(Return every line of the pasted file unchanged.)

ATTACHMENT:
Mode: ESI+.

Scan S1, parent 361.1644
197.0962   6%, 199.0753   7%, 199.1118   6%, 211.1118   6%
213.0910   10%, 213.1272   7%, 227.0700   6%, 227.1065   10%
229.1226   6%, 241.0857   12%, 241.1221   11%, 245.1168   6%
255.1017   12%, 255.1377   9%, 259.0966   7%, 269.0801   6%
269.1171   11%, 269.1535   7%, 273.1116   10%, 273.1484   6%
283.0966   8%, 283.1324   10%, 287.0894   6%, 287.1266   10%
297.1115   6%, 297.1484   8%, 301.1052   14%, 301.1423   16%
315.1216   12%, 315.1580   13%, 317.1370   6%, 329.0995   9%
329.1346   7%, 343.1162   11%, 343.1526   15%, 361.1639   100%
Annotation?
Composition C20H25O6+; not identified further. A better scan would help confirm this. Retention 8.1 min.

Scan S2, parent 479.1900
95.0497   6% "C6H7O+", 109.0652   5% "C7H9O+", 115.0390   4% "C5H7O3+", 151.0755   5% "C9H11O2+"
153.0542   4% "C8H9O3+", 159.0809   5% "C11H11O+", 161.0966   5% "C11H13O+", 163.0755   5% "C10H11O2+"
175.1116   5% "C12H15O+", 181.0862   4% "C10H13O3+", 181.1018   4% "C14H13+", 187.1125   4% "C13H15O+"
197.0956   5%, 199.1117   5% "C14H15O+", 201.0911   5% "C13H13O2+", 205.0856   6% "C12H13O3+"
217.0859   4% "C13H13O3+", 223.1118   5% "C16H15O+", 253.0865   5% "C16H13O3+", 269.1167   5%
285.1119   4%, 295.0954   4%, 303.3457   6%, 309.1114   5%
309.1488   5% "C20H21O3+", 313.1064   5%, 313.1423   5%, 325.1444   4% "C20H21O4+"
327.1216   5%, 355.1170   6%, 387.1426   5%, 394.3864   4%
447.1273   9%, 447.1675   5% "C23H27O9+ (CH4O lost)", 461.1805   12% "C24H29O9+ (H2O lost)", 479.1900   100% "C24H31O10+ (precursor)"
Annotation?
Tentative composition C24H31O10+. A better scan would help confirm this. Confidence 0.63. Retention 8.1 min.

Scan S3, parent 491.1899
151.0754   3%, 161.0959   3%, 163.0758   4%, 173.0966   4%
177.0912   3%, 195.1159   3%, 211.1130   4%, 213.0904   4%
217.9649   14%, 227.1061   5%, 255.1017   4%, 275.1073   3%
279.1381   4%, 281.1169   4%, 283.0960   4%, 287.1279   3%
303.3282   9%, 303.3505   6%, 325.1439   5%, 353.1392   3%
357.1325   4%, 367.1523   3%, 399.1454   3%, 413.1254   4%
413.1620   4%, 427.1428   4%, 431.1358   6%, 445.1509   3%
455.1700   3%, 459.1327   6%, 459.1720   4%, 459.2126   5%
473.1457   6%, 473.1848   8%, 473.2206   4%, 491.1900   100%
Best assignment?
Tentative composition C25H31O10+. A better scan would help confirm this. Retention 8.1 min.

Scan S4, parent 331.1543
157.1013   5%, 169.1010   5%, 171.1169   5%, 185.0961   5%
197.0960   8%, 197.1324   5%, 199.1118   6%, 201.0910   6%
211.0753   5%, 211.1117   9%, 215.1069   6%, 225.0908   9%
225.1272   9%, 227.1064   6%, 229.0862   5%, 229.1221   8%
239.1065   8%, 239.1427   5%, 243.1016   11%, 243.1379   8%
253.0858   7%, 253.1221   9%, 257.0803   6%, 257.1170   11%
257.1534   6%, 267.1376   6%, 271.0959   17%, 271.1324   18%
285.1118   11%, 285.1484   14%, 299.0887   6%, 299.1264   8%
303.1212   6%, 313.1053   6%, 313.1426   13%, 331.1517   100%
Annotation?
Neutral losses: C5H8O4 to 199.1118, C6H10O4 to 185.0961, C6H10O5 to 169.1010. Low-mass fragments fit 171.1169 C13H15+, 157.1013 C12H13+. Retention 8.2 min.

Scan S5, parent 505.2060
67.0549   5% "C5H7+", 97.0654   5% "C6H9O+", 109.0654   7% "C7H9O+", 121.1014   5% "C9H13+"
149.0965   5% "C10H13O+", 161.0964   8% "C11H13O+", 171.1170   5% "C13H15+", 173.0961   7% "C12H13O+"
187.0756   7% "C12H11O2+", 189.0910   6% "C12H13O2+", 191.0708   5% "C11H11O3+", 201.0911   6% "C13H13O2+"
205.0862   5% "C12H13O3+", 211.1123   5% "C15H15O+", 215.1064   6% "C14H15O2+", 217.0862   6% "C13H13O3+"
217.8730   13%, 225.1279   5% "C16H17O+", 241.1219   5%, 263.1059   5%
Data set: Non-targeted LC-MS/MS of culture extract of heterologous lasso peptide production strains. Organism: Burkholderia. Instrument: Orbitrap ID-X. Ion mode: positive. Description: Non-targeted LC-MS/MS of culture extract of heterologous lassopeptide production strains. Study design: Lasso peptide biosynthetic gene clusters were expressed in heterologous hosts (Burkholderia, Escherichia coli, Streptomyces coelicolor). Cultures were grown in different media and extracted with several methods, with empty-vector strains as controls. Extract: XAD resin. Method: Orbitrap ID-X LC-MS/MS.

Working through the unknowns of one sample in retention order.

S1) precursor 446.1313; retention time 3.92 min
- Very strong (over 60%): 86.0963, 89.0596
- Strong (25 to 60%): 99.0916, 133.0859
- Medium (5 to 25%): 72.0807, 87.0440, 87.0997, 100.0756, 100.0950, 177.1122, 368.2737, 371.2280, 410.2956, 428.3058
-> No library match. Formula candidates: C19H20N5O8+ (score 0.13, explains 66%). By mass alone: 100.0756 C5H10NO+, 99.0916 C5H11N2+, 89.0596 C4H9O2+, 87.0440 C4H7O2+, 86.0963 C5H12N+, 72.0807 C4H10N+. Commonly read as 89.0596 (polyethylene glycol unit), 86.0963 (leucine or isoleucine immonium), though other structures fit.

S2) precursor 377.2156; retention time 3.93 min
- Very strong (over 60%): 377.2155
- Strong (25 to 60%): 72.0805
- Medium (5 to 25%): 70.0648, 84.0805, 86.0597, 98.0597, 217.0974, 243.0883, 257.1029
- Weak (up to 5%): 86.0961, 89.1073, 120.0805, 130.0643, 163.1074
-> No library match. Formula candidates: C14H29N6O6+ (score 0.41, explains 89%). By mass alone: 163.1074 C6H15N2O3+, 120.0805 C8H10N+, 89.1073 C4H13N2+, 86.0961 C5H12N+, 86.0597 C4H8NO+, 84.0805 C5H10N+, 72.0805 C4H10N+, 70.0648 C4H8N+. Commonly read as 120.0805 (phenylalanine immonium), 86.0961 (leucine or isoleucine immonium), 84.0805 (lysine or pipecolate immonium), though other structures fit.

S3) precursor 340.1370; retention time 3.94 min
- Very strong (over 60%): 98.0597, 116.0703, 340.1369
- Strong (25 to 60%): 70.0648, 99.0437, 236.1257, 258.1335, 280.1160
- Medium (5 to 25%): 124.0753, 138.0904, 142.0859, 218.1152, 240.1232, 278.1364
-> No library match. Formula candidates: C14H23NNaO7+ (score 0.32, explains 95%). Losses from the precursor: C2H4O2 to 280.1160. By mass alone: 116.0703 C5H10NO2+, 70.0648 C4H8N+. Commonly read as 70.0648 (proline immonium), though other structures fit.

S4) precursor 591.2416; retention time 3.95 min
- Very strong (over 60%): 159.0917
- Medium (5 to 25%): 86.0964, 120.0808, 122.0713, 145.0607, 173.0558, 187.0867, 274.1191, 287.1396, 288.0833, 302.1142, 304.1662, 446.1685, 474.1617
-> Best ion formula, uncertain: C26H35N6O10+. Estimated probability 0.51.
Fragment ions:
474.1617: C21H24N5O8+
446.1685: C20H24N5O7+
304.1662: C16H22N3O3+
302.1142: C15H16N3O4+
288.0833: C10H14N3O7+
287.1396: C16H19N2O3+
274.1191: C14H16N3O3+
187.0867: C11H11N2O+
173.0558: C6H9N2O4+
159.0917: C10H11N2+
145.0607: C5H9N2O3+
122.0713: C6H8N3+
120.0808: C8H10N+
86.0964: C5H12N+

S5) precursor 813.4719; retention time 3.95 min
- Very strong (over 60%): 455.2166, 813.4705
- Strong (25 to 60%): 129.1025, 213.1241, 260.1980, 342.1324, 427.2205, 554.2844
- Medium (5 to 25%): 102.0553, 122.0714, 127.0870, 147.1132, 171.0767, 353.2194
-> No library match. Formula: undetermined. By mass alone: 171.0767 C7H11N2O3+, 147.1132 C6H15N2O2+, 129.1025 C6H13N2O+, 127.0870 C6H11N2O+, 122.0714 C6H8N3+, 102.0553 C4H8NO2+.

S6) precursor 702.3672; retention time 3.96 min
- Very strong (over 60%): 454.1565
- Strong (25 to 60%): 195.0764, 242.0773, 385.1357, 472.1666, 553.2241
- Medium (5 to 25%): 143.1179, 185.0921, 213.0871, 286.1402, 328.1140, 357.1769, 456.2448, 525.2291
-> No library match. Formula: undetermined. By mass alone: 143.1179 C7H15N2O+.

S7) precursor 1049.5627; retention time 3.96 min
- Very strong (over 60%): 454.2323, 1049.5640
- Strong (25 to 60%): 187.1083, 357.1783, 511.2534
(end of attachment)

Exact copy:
Mode: ESI+.

Scan S1, parent 361.1644
197.0962   6%, 199.0753   7%, 199.1118   6%, 211.1118   6%
213.0910   10%, 213.1272   7%, 227.0700   6%, 227.1065   10%
229.1226   6%, 241.0857   12%, 241.1221   11%, 245.1168   6%
255.1017   12%, 255.1377   9%, 259.0966   7%, 269.0801   6%
269.1171   11%, 269.1535   7%, 273.1116   10%, 273.1484   6%
283.0966   8%, 283.1324   10%, 287.0894   6%, 287.1266   10%
297.1115   6%, 297.1484   8%, 301.1052   14%, 301.1423   16%
315.1216   12%, 315.1580   13%, 317.1370   6%, 329.0995   9%
329.1346   7%, 343.1162   11%, 343.1526   15%, 361.1639   100%
Annotation?
Composition C20H25O6+; not identified further. A better scan would help confirm this. Retention 8.1 min.

Scan S2, parent 479.1900
95.0497   6% "C6H7O+", 109.0652   5% "C7H9O+", 115.0390   4% "C5H7O3+", 151.0755   5% "C9H11O2+"
153.0542   4% "C8H9O3+", 159.0809   5% "C11H11O+", 161.0966   5% "C11H13O+", 163.0755   5% "C10H11O2+"
175.1116   5% "C12H15O+", 181.0862   4% "C10H13O3+", 181.1018   4% "C14H13+", 187.1125   4% "C13H15O+"
197.0956   5%, 199.1117   5% "C14H15O+", 201.0911   5% "C13H13O2+", 205.0856   6% "C12H13O3+"
217.0859   4% "C13H13O3+", 223.1118   5% "C16H15O+", 253.0865   5% "C16H13O3+", 269.1167   5%
285.1119   4%, 295.0954   4%, 303.3457   6%, 309.1114   5%
309.1488   5% "C20H21O3+", 313.1064   5%, 313.1423   5%, 325.1444   4% "C20H21O4+"
327.1216   5%, 355.1170   6%, 387.1426   5%, 394.3864   4%
447.1273   9%, 447.1675   5% "C23H27O9+ (CH4O lost)", 461.1805   12% "C24H29O9+ (H2O lost)", 479.1900   100% "C24H31O10+ (precursor)"
Annotation?
Tentative composition C24H31O10+. A better scan would help confirm this. Confidence 0.63. Retention 8.1 min.

Scan S3, parent 491.1899
151.0754   3%, 161.0959   3%, 163.0758   4%, 173.0966   4%
177.0912   3%, 195.1159   3%, 211.1130   4%, 213.0904   4%
217.9649   14%, 227.1061   5%, 255.1017   4%, 275.1073   3%
279.1381   4%, 281.1169   4%, 283.0960   4%, 287.1279   3%
303.3282   9%, 303.3505   6%, 325.1439   5%, 353.1392   3%
357.1325   4%, 367.1523   3%, 399.1454   3%, 413.1254   4%
413.1620   4%, 427.1428   4%, 431.1358   6%, 445.1509   3%
455.1700   3%, 459.1327   6%, 459.1720   4%, 459.2126   5%
473.1457   6%, 473.1848   8%, 473.2206   4%, 491.1900   100%
Best assignment?
Tentative composition C25H31O10+. A better scan would help confirm this. Retention 8.1 min.

Scan S4, parent 331.1543
157.1013   5%, 169.1010   5%, 171.1169   5%, 185.0961   5%
197.0960   8%, 197.1324   5%, 199.1118   6%, 201.0910   6%
211.0753   5%, 211.1117   9%, 215.1069   6%, 225.0908   9%
225.1272   9%, 227.1064   6%, 229.0862   5%, 229.1221   8%
239.1065   8%, 239.1427   5%, 243.1016   11%, 243.1379   8%
253.0858   7%, 253.1221   9%, 257.0803   6%, 257.1170   11%
257.1534   6%, 267.1376   6%, 271.0959   17%, 271.1324   18%
285.1118   11%, 285.1484   14%, 299.0887   6%, 299.1264   8%
303.1212   6%, 313.1053   6%, 313.1426   13%, 331.1517   100%
Annotation?
Neutral losses: C5H8O4 to 199.1118, C6H10O4 to 185.0961, C6H10O5 to 169.1010. Low-mass fragments fit 171.1169 C13H15+, 157.1013 C12H13+. Retention 8.2 min.

Scan S5, parent 505.2060
67.0549   5% "C5H7+", 97.0654   5% "C6H9O+", 109.0654   7% "C7H9O+", 121.1014   5% "C9H13+"
149.0965   5% "C10H13O+", 161.0964   8% "C11H13O+", 171.1170   5% "C13H15+", 173.0961   7% "C12H13O+"
187.0756   7% "C12H11O2+", 189.0910   6% "C12H13O2+", 191.0708   5% "C11H11O3+", 201.0911   6% "C13H13O2+"
205.0862   5% "C12H13O3+", 211.1123   5% "C15H15O+", 215.1064   6% "C14H15O2+", 217.0862   6% "C13H13O3+"
217.8730   13%, 225.1279   5% "C16H17O+", 241.1219   5%, 263.1059   5%
Data set: Non-targeted LC-MS/MS of culture extract of heterologous lasso peptide production strains. Organism: Burkholderia. Instrument: Orbitrap ID-X. Ion mode: positive. Description: Non-targeted LC-MS/MS of culture extract of heterologous lassopeptide production strains. Study design: Lasso peptide biosynthetic gene clusters were expressed in heterologous hosts (Burkholderia, Escherichia coli, Streptomyces coelicolor). Cultures were grown in different media and extracted with several methods, with empty-vector strains as controls. Extract: XAD resin. Method: Orbitrap ID-X LC-MS/MS.

Working through the unknowns of one sample in retention order.

S1) precursor 446.1313; retention time 3.92 min
- Very strong (over 60%): 86.0963, 89.0596
- Strong (25 to 60%): 99.0916, 133.0859
- Medium (5 to 25%): 72.0807, 87.0440, 87.0997, 100.0756, 100.0950, 177.1122, 368.2737, 371.2280, 410.2956, 428.3058
-> No library match. Formula candidates: C19H20N5O8+ (score 0.13, explains 66%). By mass alone: 100.0756 C5H10NO+, 99.0916 C5H11N2+, 89.0596 C4H9O2+, 87.0440 C4H7O2+, 86.0963 C5H12N+, 72.0807 C4H10N+. Commonly read as 89.0596 (polyethylene glycol unit), 86.0963 (leucine or isoleucine immonium), though other structures fit.

S2) precursor 377.2156; retention time 3.93 min
- Very strong (over 60%): 377.2155
- Strong (25 to 60%): 72.0805
- Medium (5 to 25%): 70.0648, 84.0805, 86.0597, 98.0597, 217.0974, 243.0883, 257.1029
- Weak (up to 5%): 86.0961, 89.1073, 120.0805, 130.0643, 163.1074
-> No library match. Formula candidates: C14H29N6O6+ (score 0.41, explains 89%). By mass alone: 163.1074 C6H15N2O3+, 120.0805 C8H10N+, 89.1073 C4H13N2+, 86.0961 C5H12N+, 86.0597 C4H8NO+, 84.0805 C5H10N+, 72.0805 C4H10N+, 70.0648 C4H8N+. Commonly read as 120.0805 (phenylalanine immonium), 86.0961 (leucine or isoleucine immonium), 84.0805 (lysine or pipecolate immonium), though other structures fit.

S3) precursor 340.1370; retention time 3.94 min
- Very strong (over 60%): 98.0597, 116.0703, 340.1369
- Strong (25 to 60%): 70.0648, 99.0437, 236.1257, 258.1335, 280.1160
- Medium (5 to 25%): 124.0753, 138.0904, 142.0859, 218.1152, 240.1232, 278.1364
-> No library match. Formula candidates: C14H23NNaO7+ (score 0.32, explains 95%). Losses from the precursor: C2H4O2 to 280.1160. By mass alone: 116.0703 C5H10NO2+, 70.0648 C4H8N+. Commonly read as 70.0648 (proline immonium), though other structures fit.

S4) precursor 591.2416; retention time 3.95 min
- Very strong (over 60%): 159.0917
- Medium (5 to 25%): 86.0964, 120.0808, 122.0713, 145.0607, 173.0558, 187.0867, 274.1191, 287.1396, 288.0833, 302.1142, 304.1662, 446.1685, 474.1617
-> Best ion formula, uncertain: C26H35N6O10+. Estimated probability 0.51.
Fragment ions:
474.1617: C21H24N5O8+
446.1685: C20H24N5O7+
304.1662: C16H22N3O3+
302.1142: C15H16N3O4+
288.0833: C10H14N3O7+
287.1396: C16H19N2O3+
274.1191: C14H16N3O3+
187.0867: C11H11N2O+
173.0558: C6H9N2O4+
159.0917: C10H11N2+
145.0607: C5H9N2O3+
122.0713: C6H8N3+
120.0808: C8H10N+
86.0964: C5H12N+

S5) precursor 813.4719; retention time 3.95 min
- Very strong (over 60%): 455.2166, 813.4705
- Strong (25 to 60%): 129.1025, 213.1241, 260.1980, 342.1324, 427.2205, 554.2844
- Medium (5 to 25%): 102.0553, 122.0714, 127.0870, 147.1132, 171.0767, 353.2194
-> No library match. Formula: undetermined. By mass alone: 171.0767 C7H11N2O3+, 147.1132 C6H15N2O2+, 129.1025 C6H13N2O+, 127.0870 C6H11N2O+, 122.0714 C6H8N3+, 102.0553 C4H8NO2+.

S6) precursor 702.3672; retention time 3.96 min
- Very strong (over 60%): 454.1565
- Strong (25 to 60%): 195.0764, 242.0773, 385.1357, 472.1666, 553.2241
- Medium (5 to 25%): 143.1179, 185.0921, 213.0871, 286.1402, 328.1140, 357.1769, 456.2448, 525.2291
-> No library match. Formula: undetermined. By mass alone: 143.1179 C7H15N2O+.

S7) precursor 1049.5627; retention time 3.96 min
- Very strong (over 60%): 454.2323, 1049.5640
- Strong (25 to 60%): 187.1083, 357.1783, 511.2534